01 May 1996 00:00 [Source: APC]
A major supplier of surfactants, increasingly active in the Asia-Pacific, is Albright & Wilson, the UK-based chemicals firm spun off from US oil company Tenneco last year, writes Alan Tyler.
It has recorded a 9.6% increase in sales on the back of an improvement in its surfactants business and a strong performance in speciality chemicals for 1995. A&W competes in the speciality chemicals, phosphates and surfactant markets, and saw pre-tax profits increase 24% during the period.
A&W's chief executive Robin Paul said the worst of the raw material prices that had affected speciality companies for the past two years were over, although the company spent an extra £43m (US$64.5m) on raw materials last year, a 10% rise on the previous year. Turnover in the surfactants business in 1995 was 13% ahead of the previous year, but raw material price increases and intense competitive activity held back operating profits. Substantial progress was achieved on a number of fronts in this business, which provided encouragement for the future, he said.
The response to market conditions has been to concentrate on higher margin products, to exit peripheral activities, and reduce costs.
In Spain, where market conditions were significantly worse than expected, the detergent powder plant at Sanchidrian was closed, and rationalisation steps were implemented at the sites at Barcelona and Alcover.
Elsewhere, the packed powder business, based at Whitehaven in the UK, and the distribution business carried on by Surphos Chemicals in the Netherlands, were sold. The liquid bottling operation at Castiglione, Italy, was transferred to a jv.
The year was not entirely a time of rationalisation. The surfactant jv at Changsha in China completed its first full year. The Changsha project is Albright & Wilson's first manufacturing investment in China and its first in the country's multi-million dollar toiletries and detergent market.
The 50:50 jv with Hunan Resun Industrial General Corp manufactures surfactants for laundry detergents, toothpastes and shampoos. The company also has other ventures in Thailand, Malaysia, Singapore, Indonesia and the Philippines for speciality chemicals and phosphates.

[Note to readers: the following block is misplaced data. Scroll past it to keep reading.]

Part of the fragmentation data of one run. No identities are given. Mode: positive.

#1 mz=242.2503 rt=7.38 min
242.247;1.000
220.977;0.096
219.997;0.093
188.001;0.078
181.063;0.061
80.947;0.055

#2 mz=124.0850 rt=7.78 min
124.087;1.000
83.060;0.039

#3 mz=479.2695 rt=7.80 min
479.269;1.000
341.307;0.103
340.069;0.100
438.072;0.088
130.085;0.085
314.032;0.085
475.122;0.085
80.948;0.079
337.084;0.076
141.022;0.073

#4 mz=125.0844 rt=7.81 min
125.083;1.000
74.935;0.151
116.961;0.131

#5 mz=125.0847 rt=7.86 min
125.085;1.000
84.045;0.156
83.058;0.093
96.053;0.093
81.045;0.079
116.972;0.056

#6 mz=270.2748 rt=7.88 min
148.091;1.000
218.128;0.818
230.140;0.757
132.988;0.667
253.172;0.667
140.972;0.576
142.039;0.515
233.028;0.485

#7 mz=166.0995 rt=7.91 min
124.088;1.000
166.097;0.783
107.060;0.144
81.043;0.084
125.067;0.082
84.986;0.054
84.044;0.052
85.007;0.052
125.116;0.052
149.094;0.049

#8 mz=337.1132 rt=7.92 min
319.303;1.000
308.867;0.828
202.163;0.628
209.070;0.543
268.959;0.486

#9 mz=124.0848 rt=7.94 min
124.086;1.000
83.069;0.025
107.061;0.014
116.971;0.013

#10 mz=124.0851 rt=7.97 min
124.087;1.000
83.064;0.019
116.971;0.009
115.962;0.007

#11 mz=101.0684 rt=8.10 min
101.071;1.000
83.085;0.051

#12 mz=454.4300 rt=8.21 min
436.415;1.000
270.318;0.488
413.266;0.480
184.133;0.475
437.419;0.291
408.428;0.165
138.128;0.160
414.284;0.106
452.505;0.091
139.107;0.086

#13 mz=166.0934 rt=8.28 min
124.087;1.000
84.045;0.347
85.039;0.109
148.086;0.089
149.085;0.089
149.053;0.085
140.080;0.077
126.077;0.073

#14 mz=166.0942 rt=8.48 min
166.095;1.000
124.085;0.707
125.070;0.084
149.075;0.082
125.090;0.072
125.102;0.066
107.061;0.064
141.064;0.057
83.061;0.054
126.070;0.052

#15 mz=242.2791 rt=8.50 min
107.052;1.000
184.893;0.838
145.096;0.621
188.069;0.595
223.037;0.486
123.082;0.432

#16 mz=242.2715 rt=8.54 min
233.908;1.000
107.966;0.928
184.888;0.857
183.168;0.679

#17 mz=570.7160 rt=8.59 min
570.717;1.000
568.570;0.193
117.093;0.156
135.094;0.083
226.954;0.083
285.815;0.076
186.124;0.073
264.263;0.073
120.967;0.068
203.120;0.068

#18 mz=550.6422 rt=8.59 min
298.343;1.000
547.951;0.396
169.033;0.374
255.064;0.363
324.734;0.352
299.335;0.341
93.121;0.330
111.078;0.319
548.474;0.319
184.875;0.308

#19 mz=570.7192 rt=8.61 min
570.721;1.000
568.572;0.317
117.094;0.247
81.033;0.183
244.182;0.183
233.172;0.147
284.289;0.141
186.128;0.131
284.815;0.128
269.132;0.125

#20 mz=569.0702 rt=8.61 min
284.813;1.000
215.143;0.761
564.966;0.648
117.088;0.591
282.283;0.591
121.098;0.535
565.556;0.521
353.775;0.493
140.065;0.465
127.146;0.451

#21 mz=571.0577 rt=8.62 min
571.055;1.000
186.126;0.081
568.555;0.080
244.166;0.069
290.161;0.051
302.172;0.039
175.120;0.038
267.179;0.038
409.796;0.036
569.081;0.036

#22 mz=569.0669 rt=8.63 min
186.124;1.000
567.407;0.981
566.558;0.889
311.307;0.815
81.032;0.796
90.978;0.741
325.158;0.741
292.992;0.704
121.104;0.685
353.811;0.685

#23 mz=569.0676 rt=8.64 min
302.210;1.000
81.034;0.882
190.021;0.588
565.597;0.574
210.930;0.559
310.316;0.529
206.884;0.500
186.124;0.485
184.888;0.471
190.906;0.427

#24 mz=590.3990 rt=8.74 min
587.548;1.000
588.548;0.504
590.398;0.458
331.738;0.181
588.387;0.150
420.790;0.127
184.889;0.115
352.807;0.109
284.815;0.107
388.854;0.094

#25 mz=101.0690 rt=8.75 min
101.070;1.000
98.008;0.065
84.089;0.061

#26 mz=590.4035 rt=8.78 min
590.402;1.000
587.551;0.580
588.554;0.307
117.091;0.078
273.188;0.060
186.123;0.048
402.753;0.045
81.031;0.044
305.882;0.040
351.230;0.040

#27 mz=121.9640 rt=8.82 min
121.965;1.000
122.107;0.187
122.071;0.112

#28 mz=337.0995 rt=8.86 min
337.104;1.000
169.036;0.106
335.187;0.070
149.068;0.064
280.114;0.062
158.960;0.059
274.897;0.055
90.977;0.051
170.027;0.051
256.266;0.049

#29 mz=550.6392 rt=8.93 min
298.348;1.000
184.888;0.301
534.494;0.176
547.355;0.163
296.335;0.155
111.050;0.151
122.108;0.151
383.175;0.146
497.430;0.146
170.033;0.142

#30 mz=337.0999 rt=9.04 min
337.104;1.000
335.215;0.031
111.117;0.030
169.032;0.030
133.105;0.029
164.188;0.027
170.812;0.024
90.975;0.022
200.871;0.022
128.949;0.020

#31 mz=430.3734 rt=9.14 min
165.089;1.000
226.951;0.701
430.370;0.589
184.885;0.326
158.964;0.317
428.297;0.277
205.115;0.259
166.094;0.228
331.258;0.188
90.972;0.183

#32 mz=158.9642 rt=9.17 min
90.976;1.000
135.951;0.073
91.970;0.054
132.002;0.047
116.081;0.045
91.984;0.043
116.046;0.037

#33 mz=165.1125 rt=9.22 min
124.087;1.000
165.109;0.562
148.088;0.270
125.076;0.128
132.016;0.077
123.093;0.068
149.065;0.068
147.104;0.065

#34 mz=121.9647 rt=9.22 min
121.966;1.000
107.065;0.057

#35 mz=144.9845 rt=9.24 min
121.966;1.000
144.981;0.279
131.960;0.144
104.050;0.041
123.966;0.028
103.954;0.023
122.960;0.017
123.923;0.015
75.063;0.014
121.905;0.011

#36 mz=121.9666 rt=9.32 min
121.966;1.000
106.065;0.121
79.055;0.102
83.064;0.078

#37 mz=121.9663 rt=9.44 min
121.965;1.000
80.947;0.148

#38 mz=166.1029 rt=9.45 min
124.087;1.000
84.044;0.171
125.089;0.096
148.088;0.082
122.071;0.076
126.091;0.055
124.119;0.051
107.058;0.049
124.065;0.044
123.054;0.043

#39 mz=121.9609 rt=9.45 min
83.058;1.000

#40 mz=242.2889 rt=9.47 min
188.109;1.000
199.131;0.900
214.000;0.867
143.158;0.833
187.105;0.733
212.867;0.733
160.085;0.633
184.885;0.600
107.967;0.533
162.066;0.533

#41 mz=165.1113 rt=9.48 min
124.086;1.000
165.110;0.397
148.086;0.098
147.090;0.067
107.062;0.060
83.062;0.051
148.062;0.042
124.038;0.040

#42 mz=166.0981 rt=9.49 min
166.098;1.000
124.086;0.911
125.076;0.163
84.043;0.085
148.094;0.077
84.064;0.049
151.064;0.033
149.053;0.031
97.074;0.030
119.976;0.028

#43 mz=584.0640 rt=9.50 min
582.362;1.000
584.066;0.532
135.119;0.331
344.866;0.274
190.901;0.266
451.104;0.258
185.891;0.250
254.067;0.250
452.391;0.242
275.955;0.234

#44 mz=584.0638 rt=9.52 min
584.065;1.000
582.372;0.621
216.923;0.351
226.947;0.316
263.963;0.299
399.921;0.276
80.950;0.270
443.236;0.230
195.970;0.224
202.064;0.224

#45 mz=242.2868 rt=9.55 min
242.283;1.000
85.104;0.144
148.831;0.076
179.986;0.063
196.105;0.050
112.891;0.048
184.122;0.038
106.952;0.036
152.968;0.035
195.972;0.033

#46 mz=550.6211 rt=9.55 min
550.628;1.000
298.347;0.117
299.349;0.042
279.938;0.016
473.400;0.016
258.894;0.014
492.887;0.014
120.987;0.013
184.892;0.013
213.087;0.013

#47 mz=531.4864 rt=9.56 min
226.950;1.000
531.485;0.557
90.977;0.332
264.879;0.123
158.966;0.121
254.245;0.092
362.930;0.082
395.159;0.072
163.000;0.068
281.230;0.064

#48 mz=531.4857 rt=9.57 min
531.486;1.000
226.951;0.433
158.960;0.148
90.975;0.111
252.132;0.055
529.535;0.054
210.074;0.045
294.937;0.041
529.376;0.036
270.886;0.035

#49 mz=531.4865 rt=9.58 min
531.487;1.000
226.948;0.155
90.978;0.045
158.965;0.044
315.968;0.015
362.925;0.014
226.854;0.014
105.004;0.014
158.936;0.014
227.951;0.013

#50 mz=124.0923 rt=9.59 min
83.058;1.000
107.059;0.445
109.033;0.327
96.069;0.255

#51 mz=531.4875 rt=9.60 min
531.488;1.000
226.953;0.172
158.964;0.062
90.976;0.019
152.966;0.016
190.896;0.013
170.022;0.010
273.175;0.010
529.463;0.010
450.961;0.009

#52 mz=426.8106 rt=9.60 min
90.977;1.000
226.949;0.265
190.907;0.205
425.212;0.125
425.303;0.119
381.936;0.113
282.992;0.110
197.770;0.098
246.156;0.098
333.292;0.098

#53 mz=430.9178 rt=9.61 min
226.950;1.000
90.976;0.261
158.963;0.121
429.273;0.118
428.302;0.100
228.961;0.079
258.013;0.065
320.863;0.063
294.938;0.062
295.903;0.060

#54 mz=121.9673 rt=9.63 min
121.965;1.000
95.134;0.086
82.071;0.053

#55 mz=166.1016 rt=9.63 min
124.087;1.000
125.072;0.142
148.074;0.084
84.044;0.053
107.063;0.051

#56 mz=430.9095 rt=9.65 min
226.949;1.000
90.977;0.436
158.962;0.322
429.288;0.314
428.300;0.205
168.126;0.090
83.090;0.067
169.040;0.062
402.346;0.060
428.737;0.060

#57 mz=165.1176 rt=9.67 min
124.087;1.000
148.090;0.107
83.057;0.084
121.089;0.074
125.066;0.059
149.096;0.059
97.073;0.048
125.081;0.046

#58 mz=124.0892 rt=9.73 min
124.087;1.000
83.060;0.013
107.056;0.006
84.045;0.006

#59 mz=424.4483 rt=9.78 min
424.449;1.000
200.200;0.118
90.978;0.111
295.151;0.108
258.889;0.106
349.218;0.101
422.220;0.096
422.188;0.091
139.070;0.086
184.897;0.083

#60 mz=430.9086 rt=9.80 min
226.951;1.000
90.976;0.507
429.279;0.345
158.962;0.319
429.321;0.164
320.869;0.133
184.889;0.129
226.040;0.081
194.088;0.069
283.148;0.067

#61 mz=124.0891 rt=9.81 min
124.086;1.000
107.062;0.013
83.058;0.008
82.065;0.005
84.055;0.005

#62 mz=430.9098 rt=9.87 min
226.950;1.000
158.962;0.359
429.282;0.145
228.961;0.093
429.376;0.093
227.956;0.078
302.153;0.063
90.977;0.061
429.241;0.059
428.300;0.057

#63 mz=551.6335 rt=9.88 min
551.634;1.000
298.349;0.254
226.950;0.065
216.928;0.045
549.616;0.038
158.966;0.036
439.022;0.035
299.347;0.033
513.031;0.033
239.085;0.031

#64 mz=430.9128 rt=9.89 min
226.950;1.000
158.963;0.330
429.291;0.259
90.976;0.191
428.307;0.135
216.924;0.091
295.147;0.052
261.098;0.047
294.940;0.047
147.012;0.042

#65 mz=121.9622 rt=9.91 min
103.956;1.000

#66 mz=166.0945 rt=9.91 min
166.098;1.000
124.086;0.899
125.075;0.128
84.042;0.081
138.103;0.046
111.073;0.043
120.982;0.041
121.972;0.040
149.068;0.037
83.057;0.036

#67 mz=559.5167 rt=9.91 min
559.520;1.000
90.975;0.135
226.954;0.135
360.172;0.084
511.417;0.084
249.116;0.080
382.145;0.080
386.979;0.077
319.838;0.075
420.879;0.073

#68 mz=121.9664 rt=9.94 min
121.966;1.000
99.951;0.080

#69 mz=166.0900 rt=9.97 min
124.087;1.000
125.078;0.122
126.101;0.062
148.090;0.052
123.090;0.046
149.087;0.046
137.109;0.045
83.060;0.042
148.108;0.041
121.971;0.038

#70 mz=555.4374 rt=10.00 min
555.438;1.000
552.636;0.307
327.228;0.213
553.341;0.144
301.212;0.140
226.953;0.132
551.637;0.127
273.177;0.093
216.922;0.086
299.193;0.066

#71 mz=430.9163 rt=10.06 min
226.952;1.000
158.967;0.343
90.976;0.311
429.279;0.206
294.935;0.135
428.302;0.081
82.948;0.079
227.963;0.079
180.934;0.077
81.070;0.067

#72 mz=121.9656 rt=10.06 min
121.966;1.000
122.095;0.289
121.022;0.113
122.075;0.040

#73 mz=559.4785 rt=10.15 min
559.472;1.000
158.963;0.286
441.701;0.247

A&W's surfactants business is focusing more of its resources into higher value added areas which include the manufacture of heavy duty liquids, amines and derivatives and products for the personal care and industrial surfactants markets.
Demand across the world for A&W's range of phosphate products was sustained at a high level, according to Paul. A substantial increase in the volume came from the new Mexican joint venture, and all three purified phosphoric acid plants, in the UK, US and Mexico, achieved record output.
Overall the phosphates business produced operating profits at 14% above the previous year's level, notwithstanding the very tight position on phosphorous supplies in the Asia-Pacific.
The joint venture in Mexico produced a record quantity of phosphoric acid and a new unit has been commissioned to manufacture sodium tripolyphosphate for laundry detergents.
A&W demonstrated its confidence in the phosphates business by investing heavily.
At Oldbury in the UK new plants for the production of phosphorus oxychloride and polyphosphoric acid have been commissioned and there is to be a major expansion of purified phosphoric acid at Whitehaven.
The £8.5m project will boost the plant's capacity by 30 000 tonne/year and deliver a greater proportion of the higher purity acids. This investment should confirm the plant as the world's largest production unit for purified phosphoric acid.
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